A five-part series on how device sounds are engineered with patients and healthcare providers in mind
Patients may sometimes prefer their medical devices stay silent, but it’s still imperative that they receive certain messages.
That’s why nursing student Marie Harries appreciates the vibration setting on her MiniMed™ 780G system.
“When I’m in the classroom setting, I don’t want sounds from the system to be disturbing other students and interrupting their learning experience,” said Marie, who compares the vibrations to the way a cellphone rings on vibrate. “But if it reaches a certain point where I haven't acknowledged the vibration, then it will start to make audible noises which I really appreciate. I find it particularly helpful at night when I'm sleeping.”
Those audible interruptions are intentionally designed for moments when urgency matters.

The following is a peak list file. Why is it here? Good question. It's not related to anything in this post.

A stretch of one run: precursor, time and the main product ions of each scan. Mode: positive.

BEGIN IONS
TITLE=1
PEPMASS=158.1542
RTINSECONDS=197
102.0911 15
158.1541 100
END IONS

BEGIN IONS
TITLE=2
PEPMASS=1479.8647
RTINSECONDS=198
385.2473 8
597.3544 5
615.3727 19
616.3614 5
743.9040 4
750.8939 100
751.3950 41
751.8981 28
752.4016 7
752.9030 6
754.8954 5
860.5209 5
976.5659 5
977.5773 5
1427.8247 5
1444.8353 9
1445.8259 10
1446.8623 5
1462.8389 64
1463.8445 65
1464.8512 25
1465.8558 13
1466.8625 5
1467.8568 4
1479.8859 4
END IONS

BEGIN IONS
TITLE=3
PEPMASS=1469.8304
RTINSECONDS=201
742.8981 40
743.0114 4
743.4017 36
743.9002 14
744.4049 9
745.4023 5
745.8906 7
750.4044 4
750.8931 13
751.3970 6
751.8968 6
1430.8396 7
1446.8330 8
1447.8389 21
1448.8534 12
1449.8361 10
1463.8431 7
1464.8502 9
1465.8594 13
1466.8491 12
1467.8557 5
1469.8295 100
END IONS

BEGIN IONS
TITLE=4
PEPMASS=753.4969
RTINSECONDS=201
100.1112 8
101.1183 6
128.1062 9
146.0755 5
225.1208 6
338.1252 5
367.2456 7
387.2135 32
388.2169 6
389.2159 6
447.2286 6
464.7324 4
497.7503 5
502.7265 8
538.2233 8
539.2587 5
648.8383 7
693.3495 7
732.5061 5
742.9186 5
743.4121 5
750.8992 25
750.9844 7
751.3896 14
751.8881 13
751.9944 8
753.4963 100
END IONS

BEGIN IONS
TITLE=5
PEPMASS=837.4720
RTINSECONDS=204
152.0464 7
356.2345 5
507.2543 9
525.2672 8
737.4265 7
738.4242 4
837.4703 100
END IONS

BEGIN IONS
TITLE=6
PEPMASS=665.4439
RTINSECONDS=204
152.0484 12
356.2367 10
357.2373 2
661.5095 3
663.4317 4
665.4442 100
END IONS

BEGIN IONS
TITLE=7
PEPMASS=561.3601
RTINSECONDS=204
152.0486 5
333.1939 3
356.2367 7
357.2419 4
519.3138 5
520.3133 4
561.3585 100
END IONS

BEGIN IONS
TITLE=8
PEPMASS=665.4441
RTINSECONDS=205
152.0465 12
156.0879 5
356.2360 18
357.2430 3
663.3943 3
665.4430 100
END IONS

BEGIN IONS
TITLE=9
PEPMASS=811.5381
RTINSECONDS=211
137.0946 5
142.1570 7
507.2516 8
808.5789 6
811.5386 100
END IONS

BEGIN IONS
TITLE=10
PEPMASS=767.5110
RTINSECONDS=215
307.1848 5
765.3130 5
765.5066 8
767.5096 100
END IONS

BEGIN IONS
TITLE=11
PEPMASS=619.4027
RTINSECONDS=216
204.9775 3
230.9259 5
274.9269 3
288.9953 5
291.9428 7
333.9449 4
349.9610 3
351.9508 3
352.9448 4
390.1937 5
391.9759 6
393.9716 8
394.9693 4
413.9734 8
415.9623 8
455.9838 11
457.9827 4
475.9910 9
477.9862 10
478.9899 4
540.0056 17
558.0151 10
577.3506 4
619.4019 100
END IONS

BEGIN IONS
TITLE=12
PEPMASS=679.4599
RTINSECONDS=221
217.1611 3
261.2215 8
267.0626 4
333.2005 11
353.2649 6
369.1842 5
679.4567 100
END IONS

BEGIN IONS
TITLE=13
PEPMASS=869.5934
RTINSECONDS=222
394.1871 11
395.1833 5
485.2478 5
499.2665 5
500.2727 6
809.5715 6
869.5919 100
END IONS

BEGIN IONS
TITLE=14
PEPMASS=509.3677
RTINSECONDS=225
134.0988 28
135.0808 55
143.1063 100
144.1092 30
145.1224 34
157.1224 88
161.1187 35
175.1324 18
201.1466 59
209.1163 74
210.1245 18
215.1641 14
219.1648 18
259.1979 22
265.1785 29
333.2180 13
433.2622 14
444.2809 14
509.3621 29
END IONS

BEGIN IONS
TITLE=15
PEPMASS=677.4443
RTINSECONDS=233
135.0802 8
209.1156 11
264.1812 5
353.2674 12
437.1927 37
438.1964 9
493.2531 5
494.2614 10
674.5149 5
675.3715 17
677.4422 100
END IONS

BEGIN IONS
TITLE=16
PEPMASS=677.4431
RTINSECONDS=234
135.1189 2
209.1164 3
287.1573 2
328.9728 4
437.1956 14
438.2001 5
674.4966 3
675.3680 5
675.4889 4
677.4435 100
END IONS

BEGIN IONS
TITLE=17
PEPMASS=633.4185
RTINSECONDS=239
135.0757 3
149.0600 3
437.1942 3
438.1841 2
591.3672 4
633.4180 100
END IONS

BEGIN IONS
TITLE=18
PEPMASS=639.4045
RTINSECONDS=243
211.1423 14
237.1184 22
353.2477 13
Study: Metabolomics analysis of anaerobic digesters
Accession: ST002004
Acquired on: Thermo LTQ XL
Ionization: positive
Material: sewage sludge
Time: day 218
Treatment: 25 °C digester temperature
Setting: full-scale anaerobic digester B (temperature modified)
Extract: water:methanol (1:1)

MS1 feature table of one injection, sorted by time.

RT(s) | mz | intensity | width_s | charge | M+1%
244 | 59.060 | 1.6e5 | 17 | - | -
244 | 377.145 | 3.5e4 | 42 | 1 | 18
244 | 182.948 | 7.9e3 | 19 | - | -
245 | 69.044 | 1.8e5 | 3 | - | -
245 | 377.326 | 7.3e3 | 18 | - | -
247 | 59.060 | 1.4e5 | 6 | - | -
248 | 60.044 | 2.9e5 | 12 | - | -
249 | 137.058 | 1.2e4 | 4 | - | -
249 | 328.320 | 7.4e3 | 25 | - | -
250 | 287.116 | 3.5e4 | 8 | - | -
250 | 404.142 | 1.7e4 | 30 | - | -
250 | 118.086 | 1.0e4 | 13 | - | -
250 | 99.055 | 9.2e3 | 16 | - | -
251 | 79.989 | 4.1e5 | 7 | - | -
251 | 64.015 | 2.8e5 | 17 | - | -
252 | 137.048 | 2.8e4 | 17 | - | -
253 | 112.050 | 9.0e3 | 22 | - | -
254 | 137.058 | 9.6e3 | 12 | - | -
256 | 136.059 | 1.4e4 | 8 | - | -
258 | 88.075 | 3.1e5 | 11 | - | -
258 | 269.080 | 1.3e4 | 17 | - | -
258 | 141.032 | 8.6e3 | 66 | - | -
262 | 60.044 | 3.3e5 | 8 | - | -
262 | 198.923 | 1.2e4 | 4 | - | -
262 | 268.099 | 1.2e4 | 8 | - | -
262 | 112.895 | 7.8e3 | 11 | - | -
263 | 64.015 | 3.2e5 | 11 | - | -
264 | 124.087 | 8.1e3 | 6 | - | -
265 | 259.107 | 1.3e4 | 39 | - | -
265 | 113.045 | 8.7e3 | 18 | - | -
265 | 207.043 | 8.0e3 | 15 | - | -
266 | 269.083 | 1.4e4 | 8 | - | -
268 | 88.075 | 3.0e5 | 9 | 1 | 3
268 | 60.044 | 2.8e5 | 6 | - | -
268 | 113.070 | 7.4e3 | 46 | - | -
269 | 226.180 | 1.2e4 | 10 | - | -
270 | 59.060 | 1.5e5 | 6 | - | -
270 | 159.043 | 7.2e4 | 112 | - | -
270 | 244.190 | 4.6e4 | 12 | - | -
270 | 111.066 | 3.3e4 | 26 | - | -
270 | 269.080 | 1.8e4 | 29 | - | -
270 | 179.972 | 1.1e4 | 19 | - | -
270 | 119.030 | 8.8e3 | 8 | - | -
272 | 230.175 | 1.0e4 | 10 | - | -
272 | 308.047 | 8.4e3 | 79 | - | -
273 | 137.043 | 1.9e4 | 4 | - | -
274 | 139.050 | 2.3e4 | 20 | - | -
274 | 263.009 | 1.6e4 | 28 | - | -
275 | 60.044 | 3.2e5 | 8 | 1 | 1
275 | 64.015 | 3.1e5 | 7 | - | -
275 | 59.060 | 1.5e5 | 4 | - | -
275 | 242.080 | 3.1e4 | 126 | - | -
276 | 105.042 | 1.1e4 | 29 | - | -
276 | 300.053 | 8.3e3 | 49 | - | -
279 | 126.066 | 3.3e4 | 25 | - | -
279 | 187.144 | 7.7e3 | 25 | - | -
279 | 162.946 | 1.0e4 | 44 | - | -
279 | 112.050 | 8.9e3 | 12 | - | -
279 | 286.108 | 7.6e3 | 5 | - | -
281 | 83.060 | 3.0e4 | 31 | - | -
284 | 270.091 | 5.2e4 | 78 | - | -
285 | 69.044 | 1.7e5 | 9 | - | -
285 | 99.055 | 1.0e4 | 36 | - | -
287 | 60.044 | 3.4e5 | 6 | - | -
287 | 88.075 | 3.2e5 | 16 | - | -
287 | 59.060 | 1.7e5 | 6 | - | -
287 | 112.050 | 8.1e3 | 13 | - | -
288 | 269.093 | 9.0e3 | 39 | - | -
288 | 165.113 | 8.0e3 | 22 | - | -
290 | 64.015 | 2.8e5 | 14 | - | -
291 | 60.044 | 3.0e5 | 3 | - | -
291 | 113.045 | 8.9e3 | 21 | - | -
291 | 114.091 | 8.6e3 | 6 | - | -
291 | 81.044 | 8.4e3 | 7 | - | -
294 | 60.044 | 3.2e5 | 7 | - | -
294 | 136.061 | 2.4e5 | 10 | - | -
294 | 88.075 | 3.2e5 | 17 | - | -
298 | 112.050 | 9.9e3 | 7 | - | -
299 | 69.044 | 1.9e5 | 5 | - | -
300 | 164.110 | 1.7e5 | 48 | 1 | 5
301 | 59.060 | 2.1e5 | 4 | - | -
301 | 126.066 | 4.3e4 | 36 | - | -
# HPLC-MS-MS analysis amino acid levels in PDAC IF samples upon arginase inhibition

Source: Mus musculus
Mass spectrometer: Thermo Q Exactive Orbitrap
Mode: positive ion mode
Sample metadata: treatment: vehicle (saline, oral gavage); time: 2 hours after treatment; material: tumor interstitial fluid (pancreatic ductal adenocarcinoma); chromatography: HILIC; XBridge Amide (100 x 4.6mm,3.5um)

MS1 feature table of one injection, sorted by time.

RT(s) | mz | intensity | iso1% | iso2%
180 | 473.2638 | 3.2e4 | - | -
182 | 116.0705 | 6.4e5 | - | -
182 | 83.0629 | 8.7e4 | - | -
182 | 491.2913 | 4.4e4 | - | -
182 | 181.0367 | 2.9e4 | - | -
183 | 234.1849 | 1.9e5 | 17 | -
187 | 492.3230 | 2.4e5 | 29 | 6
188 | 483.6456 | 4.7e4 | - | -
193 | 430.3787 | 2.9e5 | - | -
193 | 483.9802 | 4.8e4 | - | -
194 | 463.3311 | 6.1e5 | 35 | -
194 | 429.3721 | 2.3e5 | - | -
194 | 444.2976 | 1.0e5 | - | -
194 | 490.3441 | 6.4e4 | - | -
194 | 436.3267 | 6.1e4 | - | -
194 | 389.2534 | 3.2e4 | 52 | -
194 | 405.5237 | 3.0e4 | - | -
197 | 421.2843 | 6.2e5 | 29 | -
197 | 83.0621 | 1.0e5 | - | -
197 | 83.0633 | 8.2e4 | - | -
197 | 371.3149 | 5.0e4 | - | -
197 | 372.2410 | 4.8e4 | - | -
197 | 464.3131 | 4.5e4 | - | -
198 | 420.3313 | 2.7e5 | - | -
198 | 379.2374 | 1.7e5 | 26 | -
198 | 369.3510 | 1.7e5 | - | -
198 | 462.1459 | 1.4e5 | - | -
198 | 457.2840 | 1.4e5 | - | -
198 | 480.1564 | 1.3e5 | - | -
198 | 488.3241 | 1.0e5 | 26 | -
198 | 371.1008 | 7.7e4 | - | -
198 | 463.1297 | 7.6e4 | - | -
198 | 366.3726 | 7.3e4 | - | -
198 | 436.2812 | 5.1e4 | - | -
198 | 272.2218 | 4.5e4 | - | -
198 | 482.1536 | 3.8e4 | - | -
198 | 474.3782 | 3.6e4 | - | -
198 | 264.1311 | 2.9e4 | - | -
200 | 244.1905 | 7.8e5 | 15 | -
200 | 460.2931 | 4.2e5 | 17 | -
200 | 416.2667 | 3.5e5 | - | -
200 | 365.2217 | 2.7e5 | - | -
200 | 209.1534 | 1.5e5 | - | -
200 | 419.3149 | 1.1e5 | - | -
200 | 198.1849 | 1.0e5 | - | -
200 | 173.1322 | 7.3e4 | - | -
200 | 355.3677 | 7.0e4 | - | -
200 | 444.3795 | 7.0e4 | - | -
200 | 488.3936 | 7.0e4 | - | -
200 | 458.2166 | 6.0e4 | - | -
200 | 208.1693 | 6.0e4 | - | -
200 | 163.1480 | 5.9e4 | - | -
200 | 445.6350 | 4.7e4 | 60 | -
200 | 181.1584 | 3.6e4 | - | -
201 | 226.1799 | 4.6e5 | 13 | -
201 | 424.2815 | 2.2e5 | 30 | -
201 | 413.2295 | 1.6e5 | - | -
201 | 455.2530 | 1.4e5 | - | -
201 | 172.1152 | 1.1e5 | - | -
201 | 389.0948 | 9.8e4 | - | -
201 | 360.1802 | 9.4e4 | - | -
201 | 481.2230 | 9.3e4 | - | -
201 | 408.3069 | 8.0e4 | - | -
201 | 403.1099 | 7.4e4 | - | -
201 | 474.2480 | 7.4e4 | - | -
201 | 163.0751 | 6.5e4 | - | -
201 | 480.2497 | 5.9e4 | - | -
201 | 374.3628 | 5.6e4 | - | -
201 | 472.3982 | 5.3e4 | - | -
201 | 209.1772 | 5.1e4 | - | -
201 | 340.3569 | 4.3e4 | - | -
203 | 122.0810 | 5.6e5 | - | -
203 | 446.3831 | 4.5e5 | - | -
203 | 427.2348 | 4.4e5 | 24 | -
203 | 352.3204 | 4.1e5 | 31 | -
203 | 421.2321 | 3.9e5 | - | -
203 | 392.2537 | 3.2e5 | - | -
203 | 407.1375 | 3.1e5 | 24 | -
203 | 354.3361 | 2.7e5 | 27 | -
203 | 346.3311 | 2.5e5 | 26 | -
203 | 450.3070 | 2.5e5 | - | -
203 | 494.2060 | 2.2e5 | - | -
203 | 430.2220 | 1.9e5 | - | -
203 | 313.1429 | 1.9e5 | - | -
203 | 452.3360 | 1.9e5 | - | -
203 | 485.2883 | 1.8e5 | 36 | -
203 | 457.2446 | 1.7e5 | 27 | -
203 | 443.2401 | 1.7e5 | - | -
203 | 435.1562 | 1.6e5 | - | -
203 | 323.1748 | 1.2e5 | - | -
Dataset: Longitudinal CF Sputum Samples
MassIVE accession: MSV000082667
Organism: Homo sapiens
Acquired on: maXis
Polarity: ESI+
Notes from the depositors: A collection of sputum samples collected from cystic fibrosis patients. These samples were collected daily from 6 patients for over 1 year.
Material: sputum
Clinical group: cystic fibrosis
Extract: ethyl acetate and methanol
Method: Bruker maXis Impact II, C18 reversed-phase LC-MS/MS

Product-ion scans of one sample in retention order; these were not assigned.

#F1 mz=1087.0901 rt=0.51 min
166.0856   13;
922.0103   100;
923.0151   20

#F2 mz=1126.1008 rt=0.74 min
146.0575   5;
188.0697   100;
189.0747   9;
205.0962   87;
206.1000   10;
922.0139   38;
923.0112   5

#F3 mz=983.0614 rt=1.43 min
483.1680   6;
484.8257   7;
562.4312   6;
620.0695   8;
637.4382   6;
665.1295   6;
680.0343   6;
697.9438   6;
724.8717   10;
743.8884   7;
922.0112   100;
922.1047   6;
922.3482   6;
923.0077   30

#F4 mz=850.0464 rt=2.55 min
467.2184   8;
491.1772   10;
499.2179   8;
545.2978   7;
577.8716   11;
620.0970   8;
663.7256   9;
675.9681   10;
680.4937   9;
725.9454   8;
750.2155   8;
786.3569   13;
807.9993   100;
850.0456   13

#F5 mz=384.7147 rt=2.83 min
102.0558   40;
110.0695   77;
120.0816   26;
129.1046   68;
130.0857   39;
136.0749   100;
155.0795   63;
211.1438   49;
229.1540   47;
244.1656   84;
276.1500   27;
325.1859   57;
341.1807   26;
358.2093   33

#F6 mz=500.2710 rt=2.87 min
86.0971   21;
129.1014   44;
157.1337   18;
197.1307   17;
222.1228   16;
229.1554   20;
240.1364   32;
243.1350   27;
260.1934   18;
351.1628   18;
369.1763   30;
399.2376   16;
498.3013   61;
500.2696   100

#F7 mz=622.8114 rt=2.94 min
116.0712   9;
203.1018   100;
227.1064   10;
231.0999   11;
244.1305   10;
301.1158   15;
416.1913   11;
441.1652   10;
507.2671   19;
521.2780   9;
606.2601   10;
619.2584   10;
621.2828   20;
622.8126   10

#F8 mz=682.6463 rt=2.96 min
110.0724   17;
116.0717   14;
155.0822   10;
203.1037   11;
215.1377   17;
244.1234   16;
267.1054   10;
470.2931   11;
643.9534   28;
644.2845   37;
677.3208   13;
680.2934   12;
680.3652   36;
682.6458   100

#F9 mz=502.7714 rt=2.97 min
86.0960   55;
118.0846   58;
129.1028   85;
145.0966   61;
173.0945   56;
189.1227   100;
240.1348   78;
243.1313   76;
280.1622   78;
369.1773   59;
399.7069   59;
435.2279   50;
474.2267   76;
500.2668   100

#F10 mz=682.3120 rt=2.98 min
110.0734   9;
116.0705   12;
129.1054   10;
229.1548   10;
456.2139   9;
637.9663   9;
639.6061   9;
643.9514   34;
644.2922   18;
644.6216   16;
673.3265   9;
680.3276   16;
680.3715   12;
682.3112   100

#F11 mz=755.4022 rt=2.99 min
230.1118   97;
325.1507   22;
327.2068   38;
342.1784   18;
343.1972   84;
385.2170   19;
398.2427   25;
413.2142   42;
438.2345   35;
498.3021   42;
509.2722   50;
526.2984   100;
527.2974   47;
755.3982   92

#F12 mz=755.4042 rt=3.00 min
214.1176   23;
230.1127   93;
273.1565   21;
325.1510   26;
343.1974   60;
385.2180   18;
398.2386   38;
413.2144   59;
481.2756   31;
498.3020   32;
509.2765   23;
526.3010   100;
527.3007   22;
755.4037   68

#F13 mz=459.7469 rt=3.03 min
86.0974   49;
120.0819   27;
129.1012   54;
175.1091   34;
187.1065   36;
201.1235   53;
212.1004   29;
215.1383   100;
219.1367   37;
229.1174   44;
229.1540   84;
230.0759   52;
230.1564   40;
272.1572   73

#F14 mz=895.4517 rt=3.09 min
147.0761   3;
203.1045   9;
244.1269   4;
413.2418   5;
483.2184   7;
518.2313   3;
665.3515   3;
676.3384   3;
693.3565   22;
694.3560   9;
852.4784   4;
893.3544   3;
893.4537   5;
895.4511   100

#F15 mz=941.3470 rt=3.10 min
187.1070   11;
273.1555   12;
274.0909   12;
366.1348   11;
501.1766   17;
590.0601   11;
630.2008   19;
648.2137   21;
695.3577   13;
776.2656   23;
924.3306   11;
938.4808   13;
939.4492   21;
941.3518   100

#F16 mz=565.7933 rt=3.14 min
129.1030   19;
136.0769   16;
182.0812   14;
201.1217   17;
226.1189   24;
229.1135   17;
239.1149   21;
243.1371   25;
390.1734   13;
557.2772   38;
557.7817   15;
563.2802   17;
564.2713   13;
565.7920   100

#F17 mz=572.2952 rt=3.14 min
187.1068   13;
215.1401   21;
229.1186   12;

One of the primary purposes for sounds in medical devices is to provide an alert, or alarm. An alert may notify you that you need to take an action like recharge a battery or even replace your device.
But maybe the warning is more critical. The frequency range, timing, and pattern of the sound communicate the level of the severity of the warning to the person using the device. Alarms may come in varying degrees of severity from low to high – think of yellow, orange, or red alarms.
Low-level alarms may be softer and only need to sound off every few hours, but an alarm alerting of an imminent threat to health may be louder and play until the problem is addressed.
In the final installment of our Sound Up series, learn how engineers are also working to design sounds aimed at combatting alarm fatigue in clinical settings.
Important Safety Information for Insulin Infusion Pumps
Successful operation of insulin infusion pumps requires adequate vision and hearing to recognize alerts and alarms. Rx required. Please visit https://bit.ly/importantsafety for additional details.
Other stories in our Sound Up! Series: